If the name ‘The Body Farm’ stirs a sense of dread within you, you wouldn’t be the only one. And no, it’s not just the name of the third-rate pre-Halloween movie you went to see last week — it’s actually the most bizarre and one of the most interesting research facilities in the world, where the gruesome effects of decomposition of the human body are studied.
Why create a body farm? The use of forensic pathology of to examine recently deceased human remains is well established. This sort of work can be used to pinpoint a time of death fairly accurately. What is less well known is what happens when a body decomposes to a skeleton, is tarnished by scavengers, or is exposed to the elements for long periods of time — and this is exactly what the Body Farms intend to discover. There are five such facilities presently in operation within the United States. In any one facility, a number of bodies are placed in different environmental settings and left to decompose.
And how does it all work? How decomposition effects human remains is largely due to the environment the body is left in. We’ve talked before about how bodies can be well preserved for centuries and what happens immediately after death. Depending on the environmental conditions, your body could be picked clean by maggots and other decomposing agents within two weeks, or could remain preserved in an airless tomb almost indefinitely. However, in the majority of cases, within several months, decay of tissue within a body will occur to such an extent where it is impossible to visually identify a body, leaving only some or all of a skeleton as a clue.
This is where the forensic anthropologists come in, using the work of the body farms, to determine how decomposition has effected the corpse. The way in which the presence of a decomposing body effects the environment on a micro scale is incredibly fascinating. Experts have managed to chart the rise and fall of entire insect populations based on the addition of a body to the locality. They can also analyse how much of the material from the body has leeched out into the surrounding soil, and over what time period. Such information is obviously useful to future pathologists looking to establish how long a corpse has been there.
Before the body farmers (!) begin their work, they thoroughly document everything on the corpse. Remember this is important work, and a case study so proper documentation enables the results to be properly analysed and conclusions drawn. Now, should you wish, you can leave your body to be studied.
Here are the five facilities that do it, and what they specialise in. They are the five places to leave your body (at the body farm).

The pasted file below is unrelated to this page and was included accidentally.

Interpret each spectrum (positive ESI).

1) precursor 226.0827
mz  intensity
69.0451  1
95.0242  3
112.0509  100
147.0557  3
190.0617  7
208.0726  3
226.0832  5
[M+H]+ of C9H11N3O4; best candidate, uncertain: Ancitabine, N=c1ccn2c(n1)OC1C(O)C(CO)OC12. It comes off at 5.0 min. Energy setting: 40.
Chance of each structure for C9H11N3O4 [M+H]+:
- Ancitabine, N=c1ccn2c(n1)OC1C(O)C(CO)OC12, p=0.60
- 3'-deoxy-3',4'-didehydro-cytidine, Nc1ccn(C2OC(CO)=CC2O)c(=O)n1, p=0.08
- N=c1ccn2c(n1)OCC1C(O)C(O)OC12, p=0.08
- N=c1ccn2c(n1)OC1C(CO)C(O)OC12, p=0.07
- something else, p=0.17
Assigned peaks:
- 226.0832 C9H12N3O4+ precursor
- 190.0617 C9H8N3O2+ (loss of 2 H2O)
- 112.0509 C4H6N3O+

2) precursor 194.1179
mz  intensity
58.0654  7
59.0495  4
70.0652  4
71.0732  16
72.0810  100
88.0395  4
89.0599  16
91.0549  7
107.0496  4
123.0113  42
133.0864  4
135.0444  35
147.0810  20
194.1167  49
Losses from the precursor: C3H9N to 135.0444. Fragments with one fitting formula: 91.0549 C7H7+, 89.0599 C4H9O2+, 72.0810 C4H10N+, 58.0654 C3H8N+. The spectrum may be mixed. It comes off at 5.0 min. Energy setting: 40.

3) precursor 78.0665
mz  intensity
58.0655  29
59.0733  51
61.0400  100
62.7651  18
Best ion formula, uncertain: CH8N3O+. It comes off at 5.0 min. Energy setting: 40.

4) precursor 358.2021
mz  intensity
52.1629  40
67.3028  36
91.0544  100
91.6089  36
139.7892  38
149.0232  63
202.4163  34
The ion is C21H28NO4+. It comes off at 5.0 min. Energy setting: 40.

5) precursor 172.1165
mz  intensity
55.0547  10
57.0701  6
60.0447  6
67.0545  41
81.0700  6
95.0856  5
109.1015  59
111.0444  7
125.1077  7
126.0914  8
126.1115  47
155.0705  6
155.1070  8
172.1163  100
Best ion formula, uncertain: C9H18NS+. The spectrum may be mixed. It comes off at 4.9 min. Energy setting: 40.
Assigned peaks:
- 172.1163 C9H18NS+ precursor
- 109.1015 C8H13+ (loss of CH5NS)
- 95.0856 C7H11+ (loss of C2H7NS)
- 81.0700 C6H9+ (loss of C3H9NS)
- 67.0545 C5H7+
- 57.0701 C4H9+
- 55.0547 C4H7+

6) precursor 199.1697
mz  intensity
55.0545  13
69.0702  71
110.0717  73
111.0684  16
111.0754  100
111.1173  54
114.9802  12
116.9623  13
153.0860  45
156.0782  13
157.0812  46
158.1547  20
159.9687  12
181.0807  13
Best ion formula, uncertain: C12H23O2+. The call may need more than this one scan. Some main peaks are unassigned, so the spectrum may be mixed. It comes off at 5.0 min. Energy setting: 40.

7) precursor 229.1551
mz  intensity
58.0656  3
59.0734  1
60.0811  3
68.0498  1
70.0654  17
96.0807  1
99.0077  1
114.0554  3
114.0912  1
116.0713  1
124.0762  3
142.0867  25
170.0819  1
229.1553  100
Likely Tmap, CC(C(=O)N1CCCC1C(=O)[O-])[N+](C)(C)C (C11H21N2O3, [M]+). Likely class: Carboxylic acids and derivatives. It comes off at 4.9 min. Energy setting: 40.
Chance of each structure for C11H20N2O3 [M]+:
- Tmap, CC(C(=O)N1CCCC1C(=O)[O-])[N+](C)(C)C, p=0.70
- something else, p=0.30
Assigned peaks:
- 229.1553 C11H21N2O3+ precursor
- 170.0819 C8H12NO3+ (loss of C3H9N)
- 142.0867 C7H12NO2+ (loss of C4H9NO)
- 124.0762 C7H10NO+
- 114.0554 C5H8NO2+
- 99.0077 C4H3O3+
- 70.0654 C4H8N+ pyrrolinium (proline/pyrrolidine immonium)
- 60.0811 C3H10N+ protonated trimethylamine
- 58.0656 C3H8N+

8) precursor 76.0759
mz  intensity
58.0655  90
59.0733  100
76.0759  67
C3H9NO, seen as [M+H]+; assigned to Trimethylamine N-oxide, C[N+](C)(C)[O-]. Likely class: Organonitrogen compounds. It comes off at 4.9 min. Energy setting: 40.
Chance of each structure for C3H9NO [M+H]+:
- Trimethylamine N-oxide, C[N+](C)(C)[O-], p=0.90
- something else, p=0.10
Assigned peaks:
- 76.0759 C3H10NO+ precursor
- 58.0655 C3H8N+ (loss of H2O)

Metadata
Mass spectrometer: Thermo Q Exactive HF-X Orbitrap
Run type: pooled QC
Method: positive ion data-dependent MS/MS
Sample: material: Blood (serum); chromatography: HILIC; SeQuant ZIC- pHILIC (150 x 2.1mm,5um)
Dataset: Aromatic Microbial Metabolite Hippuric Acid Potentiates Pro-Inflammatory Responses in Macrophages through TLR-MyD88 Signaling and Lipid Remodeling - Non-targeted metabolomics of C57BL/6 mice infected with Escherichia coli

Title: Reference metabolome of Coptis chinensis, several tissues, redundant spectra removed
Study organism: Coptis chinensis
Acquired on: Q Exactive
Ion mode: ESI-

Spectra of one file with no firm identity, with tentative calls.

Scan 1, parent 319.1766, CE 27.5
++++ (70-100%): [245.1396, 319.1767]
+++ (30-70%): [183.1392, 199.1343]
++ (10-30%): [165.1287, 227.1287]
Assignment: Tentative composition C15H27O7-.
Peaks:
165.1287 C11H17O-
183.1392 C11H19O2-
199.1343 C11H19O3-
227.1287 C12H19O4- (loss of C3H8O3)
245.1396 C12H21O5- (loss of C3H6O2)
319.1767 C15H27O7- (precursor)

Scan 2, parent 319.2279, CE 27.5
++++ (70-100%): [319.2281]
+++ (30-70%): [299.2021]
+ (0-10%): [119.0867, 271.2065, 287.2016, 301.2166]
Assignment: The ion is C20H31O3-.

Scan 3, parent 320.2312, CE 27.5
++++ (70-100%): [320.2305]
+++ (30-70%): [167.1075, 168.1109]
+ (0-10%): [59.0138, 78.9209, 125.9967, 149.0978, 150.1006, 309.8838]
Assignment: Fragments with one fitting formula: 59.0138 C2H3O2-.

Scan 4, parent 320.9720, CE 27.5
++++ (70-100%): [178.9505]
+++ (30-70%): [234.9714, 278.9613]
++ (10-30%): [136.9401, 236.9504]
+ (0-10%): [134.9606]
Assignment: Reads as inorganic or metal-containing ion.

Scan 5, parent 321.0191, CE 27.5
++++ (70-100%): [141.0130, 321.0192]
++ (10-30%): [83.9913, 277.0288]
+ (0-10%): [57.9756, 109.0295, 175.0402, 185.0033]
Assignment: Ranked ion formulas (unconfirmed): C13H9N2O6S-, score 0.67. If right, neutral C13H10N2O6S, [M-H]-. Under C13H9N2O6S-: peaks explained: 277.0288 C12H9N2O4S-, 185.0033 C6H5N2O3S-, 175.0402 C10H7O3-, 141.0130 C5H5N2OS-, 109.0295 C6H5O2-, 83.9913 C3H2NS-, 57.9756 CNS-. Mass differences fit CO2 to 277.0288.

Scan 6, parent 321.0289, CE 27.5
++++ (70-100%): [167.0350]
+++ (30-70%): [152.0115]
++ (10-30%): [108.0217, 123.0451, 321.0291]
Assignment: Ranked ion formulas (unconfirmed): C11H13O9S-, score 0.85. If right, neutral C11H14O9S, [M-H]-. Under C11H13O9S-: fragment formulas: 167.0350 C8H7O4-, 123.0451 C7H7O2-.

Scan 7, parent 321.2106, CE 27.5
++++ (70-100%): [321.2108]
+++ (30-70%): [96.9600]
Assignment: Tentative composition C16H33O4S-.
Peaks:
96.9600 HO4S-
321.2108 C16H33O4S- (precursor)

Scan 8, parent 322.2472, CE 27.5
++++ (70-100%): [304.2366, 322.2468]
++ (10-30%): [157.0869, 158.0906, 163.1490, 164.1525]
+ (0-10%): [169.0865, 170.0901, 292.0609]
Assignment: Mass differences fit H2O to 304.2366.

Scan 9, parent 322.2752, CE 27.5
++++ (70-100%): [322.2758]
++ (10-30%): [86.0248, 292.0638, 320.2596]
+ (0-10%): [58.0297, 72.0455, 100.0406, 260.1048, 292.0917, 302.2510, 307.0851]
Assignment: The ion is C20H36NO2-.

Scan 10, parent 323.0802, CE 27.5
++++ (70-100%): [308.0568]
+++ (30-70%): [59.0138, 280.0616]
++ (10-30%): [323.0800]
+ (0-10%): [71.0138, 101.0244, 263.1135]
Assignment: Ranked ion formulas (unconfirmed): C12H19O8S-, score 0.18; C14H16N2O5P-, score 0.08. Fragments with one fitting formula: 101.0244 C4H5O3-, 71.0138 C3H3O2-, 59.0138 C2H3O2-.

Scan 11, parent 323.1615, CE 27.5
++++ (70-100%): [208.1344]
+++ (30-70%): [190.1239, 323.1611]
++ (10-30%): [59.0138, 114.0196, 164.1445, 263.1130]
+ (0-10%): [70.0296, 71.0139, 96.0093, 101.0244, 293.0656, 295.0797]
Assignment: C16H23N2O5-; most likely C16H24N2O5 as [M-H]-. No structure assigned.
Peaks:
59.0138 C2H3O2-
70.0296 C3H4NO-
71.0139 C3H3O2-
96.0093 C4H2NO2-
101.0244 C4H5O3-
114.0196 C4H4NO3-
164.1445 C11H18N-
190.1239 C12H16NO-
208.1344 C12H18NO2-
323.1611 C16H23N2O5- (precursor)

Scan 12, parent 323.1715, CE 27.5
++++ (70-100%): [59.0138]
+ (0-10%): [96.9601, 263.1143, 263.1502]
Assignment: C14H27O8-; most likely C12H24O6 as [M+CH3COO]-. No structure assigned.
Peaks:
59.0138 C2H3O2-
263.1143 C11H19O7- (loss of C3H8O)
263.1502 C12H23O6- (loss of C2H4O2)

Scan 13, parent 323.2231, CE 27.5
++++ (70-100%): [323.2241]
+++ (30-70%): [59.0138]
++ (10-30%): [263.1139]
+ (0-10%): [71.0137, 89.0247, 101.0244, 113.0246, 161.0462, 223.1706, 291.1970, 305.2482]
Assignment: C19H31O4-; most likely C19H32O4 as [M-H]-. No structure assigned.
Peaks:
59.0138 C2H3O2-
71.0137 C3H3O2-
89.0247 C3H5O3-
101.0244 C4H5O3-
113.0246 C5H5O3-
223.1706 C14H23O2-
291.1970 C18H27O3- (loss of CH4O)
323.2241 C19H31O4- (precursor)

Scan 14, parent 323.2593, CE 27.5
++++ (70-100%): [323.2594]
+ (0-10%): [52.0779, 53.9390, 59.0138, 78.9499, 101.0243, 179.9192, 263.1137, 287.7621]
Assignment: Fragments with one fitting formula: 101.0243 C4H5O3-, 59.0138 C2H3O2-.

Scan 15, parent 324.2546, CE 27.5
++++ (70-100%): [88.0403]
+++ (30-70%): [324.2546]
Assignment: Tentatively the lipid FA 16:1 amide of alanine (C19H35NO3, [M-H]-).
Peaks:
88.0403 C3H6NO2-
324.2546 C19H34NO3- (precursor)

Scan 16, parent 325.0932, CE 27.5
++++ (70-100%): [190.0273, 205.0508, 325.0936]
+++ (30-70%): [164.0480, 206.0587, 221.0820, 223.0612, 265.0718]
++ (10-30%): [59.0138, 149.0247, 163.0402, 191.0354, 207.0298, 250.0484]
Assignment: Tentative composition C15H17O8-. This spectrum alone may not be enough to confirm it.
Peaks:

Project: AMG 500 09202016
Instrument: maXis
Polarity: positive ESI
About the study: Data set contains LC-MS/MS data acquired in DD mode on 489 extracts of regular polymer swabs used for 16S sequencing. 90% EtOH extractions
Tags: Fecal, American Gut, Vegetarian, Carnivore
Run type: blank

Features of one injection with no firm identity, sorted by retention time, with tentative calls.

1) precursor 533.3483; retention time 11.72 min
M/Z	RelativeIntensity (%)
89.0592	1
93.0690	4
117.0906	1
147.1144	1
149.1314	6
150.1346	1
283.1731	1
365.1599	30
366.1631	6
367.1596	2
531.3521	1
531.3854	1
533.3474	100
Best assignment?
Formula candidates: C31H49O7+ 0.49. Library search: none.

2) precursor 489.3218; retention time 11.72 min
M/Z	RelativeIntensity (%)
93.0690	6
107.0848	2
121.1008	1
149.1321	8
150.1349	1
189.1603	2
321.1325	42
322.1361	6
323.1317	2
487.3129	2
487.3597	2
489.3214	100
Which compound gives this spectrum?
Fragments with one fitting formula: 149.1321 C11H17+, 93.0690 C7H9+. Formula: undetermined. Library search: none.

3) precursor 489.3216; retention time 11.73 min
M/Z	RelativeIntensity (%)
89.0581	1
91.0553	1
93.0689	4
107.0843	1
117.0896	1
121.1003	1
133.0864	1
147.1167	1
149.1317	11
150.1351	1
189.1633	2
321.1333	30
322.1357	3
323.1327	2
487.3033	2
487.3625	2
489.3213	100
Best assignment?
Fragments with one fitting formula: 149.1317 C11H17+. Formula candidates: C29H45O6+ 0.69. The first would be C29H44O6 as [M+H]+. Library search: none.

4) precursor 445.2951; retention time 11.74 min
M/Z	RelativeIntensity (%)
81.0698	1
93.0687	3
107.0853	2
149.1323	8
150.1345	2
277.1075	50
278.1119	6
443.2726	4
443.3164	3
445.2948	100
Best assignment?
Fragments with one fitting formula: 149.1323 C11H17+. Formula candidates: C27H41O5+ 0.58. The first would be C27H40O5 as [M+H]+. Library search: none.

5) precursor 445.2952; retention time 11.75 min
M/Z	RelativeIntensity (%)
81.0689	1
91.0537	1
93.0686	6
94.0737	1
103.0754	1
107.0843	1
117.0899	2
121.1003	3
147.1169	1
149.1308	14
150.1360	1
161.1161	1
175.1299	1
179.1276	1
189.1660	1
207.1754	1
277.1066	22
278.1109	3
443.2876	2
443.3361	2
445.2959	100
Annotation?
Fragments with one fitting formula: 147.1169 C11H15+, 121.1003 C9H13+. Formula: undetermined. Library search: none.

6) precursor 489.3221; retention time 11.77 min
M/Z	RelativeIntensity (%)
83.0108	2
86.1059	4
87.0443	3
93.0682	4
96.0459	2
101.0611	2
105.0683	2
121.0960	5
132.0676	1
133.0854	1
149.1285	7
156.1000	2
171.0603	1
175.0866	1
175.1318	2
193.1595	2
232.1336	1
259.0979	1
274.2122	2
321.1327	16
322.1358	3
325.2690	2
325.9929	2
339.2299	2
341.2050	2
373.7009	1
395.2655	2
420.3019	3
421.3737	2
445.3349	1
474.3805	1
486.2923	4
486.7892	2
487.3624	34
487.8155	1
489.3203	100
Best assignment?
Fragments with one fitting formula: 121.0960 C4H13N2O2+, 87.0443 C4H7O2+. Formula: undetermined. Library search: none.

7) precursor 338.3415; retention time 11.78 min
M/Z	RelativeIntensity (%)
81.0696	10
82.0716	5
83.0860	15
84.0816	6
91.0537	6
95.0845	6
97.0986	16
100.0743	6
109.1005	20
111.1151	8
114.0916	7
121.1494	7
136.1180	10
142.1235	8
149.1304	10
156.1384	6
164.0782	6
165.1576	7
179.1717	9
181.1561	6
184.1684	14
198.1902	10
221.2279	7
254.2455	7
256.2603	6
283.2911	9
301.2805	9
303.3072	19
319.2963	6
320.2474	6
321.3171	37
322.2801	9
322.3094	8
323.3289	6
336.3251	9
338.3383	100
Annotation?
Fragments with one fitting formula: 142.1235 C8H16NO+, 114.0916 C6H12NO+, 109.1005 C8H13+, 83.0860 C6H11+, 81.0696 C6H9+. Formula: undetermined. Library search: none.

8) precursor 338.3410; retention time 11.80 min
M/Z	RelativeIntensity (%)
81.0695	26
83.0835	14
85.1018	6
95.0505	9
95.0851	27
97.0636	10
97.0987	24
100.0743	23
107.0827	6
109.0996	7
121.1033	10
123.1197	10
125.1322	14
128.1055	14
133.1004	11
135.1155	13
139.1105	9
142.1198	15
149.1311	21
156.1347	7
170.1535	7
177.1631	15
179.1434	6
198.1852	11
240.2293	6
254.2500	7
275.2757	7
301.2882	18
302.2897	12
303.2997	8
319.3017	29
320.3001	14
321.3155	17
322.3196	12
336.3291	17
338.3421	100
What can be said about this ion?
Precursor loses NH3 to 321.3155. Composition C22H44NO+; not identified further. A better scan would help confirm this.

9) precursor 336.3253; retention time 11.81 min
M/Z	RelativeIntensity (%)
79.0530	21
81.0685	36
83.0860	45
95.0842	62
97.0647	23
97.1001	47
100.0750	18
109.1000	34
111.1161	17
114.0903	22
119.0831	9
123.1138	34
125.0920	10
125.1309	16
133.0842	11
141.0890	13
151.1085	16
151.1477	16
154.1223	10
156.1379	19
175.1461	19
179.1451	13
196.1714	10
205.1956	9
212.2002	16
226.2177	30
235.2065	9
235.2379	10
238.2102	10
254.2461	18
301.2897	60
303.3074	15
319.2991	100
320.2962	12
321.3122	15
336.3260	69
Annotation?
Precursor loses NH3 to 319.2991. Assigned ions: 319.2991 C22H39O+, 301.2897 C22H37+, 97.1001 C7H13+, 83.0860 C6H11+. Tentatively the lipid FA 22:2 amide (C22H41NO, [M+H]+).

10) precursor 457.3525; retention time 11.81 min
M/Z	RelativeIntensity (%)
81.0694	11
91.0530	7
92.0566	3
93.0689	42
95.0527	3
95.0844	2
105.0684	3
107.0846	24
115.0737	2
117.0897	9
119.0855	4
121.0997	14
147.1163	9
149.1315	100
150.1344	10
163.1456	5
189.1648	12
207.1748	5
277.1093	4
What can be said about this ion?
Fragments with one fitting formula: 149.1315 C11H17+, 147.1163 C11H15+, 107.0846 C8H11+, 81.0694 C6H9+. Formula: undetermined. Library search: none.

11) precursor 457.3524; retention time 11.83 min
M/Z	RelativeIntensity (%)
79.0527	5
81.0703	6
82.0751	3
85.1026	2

1. William H. Bass’s pioneering research facility
The first body farm (inspiring the Patricia Cornwell novel of the same name) was established in 1971 to assist police in examining bodies in criminal cases. Located at the University of Tenesseee, USA, it specialises in exposure. Bodies are left buried, exposed, underwater and even placed within objects (like a car)
2. An unusual mountain retreat
The decomposition facility at Western Carolina University in Cullowhee, USA. This facility studies the decomposition of bodies within the mountains of Carolina. It is also used to train sniffer dogs to hunt for corpses.
3. Vultures in Texas.
The Body Farm at Texas Sate University is a state-of-the-art facility which examines the effects of a wide array of climate conditions on decomposition. It also studies the effect of vulture scavenging on human decomposition. They are currently accepting donors for research purposes.
4. Supermax for cadavers.
The Houston State University Applied Forensic Science Facility trains students, academics, law enforcement and forensic specialists on the application of forensic science to the human body. Cadavers are placed within one acre of maximum-security fencing, surrounded by an additional eight acres of minimum security ground which is used for training search and recovery. The area is entirely remotely monitored to ensure the accurate assessments.
5. The body farm of the future.
The California University of Pennsylvania is the final facility, which seeks to open 45 miles away from the city of Pittsburgh. It will be used for training, but is not yet open. These body farms are not without their controversies. Religious issues alone aside, some people find them morally objectionable. There also are environmental concerns: the Texas-based body farm raised concerns about attracting coyotes, a smell and even buzzards circling the area. Some take the view that more body farms are needed so the effects of exposing a corpse to an even wider array of conditions can be studied.
Your Turn: When it comes to pathology, we think: the more evidence, the better. Would you ever consider leaving your body at a farm? Let us know in the comments.